I know what he means. I've heard it, too. And really, nobody can stomach a greedy spoiled brat squealing "gimmee, gimmee, gimmee!"

But the message that God is not Santa Claus sent another message as well. It went something like this. You can't go to God with any issue where there is the possibility that you may be at fault because you would be expecting God to bail you out instead of suffering the consequences of your own sin.

So basically, the message my friend got is that God is this guy who you can go to if you have jumped through all the right hoops and lived the holiest and best of lives and then you can approach him with your needs and hope that he may hear you. But to me that sounds like Santa Claus. Only less so.

God is not Santa Claus. But he is not less than Santa Claus. He is much, much, much more. He is Creator. Protector. Provider. Healer. Shepherd. He sets the captives free. He does not pay us as our sins deserve. He rejoices over us with singing.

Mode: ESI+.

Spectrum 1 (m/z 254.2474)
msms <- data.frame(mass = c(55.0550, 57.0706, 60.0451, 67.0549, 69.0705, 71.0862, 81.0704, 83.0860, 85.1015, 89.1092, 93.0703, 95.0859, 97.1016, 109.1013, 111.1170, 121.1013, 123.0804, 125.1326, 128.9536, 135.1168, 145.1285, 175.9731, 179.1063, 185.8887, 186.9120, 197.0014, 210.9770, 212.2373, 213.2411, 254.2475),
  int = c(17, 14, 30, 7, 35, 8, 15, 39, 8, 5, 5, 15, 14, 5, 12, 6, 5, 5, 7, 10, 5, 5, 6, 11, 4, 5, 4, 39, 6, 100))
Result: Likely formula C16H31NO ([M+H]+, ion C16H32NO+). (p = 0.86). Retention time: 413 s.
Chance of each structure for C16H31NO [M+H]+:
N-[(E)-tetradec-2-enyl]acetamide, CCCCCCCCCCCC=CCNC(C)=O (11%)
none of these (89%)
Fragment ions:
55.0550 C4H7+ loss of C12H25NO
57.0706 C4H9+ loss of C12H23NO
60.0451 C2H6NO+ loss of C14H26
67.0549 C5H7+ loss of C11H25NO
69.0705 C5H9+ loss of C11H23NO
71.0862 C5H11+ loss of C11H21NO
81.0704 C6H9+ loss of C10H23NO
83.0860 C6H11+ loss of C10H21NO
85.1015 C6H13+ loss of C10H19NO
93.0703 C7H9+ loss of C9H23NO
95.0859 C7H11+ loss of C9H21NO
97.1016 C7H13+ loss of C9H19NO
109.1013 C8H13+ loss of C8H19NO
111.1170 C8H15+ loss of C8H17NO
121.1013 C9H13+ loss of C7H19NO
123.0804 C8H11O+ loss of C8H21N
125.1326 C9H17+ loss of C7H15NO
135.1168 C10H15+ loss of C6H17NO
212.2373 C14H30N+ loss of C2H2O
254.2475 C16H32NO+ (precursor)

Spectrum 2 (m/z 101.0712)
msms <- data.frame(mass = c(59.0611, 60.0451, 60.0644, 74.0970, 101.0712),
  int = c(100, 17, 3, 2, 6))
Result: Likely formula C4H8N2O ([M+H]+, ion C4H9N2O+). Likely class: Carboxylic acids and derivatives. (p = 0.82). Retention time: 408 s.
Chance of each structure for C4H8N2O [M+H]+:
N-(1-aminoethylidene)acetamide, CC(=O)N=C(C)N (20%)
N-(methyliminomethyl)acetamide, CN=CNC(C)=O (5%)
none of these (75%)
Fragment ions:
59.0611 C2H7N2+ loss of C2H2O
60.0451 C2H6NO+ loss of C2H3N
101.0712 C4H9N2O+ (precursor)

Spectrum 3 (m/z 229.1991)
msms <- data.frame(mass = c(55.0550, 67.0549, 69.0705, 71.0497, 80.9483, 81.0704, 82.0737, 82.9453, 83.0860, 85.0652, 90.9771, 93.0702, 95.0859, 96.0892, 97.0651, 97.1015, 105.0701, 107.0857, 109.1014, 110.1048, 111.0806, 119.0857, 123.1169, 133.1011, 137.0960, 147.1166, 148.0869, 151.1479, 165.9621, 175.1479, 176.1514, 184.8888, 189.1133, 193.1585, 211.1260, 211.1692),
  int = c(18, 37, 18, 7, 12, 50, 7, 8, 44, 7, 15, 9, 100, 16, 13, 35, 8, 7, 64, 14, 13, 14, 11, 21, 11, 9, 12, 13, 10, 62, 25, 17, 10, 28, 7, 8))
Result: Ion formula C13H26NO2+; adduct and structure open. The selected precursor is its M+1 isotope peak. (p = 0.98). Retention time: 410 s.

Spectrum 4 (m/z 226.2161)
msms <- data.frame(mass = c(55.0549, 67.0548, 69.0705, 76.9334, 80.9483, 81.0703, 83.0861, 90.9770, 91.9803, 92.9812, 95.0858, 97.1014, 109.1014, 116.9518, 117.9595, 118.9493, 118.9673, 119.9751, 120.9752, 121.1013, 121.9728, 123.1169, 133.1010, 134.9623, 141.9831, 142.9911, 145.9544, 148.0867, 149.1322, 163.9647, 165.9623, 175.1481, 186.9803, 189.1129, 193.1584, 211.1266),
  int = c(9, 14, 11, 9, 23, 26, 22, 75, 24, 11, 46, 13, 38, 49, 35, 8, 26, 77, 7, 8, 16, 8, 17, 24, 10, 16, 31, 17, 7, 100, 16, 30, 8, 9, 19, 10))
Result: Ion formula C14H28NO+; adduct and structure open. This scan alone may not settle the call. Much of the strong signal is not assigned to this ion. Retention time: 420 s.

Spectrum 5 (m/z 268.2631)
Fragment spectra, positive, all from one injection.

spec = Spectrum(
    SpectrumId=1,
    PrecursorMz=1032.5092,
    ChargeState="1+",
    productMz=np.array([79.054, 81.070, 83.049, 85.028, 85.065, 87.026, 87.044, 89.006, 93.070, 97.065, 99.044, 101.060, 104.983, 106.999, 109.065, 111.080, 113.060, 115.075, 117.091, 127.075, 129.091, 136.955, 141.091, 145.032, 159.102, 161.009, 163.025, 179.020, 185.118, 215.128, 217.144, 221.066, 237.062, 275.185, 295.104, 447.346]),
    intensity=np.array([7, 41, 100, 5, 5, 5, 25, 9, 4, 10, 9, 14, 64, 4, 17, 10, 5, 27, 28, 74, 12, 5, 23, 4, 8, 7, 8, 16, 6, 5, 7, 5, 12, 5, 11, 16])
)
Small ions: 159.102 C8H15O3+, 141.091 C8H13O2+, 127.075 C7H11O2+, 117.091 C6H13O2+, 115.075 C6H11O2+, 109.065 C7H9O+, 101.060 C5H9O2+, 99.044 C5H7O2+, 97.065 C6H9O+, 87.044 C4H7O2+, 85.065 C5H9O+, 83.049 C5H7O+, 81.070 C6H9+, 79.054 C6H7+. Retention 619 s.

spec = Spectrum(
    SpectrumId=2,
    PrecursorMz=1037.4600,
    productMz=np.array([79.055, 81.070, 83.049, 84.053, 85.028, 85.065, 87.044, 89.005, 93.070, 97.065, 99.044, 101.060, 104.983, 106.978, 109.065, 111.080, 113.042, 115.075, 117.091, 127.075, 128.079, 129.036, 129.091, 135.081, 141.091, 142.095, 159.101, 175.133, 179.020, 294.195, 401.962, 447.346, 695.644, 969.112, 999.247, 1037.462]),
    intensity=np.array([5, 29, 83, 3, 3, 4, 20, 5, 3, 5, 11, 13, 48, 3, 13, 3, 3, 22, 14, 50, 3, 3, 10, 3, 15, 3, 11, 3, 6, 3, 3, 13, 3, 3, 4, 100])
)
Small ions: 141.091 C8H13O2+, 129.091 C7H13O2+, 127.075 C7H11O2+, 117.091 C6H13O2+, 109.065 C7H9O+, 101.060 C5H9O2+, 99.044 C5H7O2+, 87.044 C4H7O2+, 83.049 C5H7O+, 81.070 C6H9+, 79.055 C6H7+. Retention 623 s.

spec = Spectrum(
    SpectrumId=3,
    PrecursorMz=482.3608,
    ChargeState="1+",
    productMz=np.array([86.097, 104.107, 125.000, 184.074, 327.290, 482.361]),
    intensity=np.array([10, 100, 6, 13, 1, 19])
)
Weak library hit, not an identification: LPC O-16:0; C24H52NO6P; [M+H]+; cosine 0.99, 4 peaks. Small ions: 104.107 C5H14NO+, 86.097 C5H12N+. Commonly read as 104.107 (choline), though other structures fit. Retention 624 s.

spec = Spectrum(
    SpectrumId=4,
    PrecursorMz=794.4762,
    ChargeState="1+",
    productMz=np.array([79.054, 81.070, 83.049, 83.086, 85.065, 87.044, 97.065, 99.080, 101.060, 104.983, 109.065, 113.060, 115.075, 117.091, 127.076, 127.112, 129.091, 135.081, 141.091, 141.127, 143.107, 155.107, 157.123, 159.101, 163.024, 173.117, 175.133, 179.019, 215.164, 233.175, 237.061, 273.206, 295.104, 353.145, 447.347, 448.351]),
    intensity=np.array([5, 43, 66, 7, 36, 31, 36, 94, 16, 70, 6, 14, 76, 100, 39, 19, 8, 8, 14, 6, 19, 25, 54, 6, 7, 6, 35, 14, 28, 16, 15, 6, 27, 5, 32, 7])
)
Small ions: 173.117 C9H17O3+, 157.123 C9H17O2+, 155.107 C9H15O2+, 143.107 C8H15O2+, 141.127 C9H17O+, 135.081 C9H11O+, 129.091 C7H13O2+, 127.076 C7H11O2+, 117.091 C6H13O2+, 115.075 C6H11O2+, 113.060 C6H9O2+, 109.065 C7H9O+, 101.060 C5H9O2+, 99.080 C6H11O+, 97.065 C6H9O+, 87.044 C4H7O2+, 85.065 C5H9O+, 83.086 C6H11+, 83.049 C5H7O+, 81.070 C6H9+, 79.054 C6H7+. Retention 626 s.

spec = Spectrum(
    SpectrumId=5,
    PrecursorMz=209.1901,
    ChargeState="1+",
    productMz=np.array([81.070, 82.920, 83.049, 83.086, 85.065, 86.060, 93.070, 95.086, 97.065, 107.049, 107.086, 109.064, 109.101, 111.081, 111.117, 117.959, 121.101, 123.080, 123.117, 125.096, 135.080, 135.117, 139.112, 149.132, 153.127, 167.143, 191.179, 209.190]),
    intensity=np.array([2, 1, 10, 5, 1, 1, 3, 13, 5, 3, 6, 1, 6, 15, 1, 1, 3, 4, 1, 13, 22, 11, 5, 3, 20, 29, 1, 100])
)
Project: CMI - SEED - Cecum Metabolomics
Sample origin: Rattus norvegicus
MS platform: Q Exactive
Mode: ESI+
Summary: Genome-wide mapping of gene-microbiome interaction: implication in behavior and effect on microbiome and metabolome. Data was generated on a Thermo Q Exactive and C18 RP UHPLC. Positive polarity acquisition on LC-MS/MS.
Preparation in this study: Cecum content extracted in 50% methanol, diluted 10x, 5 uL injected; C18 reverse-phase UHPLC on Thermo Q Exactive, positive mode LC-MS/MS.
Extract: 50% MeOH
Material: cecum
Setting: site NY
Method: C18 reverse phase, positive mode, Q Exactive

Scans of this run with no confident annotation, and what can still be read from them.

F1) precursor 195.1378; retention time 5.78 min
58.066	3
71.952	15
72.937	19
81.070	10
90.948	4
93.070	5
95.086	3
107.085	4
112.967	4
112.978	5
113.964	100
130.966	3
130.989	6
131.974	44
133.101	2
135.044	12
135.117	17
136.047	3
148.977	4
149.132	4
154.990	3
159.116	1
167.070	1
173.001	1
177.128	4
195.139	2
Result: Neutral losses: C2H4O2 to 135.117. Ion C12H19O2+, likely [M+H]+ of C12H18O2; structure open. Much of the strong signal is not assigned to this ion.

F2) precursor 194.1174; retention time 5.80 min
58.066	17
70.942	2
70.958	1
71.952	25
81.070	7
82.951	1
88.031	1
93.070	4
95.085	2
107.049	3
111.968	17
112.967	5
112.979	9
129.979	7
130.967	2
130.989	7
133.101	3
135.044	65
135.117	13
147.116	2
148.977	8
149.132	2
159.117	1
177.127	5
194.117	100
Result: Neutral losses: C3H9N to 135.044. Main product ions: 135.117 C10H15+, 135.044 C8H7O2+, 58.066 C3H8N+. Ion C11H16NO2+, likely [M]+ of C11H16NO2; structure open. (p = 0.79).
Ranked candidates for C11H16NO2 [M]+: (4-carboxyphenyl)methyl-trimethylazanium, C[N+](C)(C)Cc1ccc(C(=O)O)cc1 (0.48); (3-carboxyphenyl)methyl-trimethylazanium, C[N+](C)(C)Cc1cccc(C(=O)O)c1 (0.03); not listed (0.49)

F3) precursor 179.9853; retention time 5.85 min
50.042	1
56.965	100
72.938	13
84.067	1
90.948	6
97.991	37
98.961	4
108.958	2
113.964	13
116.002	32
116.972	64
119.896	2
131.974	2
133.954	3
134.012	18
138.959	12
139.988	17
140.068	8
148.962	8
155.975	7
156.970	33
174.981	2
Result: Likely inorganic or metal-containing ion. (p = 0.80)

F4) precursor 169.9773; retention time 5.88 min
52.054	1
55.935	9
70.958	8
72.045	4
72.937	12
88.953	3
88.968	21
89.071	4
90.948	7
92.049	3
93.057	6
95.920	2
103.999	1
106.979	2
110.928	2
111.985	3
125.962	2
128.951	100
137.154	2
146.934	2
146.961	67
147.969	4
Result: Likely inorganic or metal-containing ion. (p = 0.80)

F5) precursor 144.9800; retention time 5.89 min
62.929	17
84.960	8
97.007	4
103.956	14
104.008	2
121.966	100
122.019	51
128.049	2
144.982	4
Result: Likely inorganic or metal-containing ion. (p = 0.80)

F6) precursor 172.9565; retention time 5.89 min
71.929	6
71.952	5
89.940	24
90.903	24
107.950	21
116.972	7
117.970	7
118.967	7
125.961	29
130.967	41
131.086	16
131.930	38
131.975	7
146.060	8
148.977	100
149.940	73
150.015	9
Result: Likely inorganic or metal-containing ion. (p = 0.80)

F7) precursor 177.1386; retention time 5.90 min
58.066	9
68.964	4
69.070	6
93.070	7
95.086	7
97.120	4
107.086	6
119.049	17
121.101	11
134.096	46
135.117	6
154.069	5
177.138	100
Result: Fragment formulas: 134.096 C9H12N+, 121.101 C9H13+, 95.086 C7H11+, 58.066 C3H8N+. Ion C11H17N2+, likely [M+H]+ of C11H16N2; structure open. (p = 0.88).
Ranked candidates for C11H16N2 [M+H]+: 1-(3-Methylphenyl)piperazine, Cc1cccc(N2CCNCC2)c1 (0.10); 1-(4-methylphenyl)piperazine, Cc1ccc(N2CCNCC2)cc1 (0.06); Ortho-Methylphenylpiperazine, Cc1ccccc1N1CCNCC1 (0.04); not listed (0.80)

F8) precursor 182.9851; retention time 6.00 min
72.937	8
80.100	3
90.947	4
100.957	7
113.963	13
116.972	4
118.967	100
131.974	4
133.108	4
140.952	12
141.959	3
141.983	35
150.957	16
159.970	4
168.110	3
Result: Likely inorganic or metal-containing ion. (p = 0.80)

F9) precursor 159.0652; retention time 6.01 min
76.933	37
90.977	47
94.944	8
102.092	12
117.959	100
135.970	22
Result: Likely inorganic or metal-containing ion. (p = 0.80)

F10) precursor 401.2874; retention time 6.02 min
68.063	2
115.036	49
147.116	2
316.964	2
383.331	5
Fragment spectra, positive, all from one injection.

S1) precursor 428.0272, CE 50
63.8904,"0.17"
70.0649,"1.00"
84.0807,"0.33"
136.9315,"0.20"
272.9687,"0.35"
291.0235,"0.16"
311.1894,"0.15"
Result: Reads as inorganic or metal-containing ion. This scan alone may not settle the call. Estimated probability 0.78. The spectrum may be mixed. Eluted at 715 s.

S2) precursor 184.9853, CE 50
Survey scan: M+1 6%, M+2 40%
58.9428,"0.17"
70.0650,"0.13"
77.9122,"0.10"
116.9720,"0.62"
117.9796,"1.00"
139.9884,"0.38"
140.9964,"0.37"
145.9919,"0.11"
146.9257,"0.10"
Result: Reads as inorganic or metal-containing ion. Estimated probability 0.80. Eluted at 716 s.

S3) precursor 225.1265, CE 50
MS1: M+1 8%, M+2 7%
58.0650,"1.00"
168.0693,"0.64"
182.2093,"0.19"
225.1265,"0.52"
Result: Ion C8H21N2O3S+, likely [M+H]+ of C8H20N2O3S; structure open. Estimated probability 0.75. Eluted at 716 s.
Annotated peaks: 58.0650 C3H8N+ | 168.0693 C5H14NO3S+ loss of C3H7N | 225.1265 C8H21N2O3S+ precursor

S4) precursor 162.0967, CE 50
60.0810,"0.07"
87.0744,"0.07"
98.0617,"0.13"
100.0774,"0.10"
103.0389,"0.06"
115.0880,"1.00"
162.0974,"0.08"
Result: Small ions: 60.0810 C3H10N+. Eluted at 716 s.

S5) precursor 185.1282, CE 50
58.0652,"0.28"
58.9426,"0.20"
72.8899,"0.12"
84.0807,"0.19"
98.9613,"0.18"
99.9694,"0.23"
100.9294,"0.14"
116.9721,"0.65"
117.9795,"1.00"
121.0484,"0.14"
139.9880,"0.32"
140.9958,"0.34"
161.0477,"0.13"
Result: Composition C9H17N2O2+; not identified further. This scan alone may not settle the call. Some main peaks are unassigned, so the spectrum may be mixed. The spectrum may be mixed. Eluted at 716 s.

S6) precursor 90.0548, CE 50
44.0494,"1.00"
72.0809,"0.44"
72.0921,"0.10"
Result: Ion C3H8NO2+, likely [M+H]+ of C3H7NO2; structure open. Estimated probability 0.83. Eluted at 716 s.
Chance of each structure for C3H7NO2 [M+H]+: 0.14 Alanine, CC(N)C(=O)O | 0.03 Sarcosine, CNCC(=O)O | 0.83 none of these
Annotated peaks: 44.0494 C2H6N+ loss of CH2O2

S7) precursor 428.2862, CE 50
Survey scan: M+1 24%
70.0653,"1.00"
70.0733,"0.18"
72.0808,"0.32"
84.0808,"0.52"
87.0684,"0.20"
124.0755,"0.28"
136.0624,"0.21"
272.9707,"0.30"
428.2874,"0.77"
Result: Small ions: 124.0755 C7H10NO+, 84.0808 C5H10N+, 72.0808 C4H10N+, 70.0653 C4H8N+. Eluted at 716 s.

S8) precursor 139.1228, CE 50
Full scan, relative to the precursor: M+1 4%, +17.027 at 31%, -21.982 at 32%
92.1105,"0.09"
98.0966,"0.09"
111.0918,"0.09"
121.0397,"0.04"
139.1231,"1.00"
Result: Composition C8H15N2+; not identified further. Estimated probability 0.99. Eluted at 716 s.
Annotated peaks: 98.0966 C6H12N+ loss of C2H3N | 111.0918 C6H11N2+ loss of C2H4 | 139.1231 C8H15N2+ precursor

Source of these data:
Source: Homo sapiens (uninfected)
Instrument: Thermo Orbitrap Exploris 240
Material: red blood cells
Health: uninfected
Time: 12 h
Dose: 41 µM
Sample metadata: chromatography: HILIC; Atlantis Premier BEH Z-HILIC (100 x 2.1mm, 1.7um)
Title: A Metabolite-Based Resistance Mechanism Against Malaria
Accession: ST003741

What does Santa Claus do? He makes a list and checks it twice and wants to find out if you're naughty or nice. With Santa Claus, we're all toast. There is no grace and mercy with Santa. He expects us to pull our own weight and to it right all the time. And then, and only then, will we get what we ask for.

God knows us inside and out. He knows our frame. He knows we are dust. Earthen vessels. Prone to wander. Yet his word tells us that he is a good, good father and he loves to give good gifts to his children. Gifts that we don't earn.

He also tells us to come and to cry out to him. To tell him our needs. To depend on him. To hide in the Shadow of his wing.

If you, then, though you are evil, know how to give good gifts to your children, how much more will your Father in heaven give good gifts to those who ask him!  Matthew 7:11

Santa tells us we need to be on the nice list.

No! God is no Santa Claus! That is a very good thing.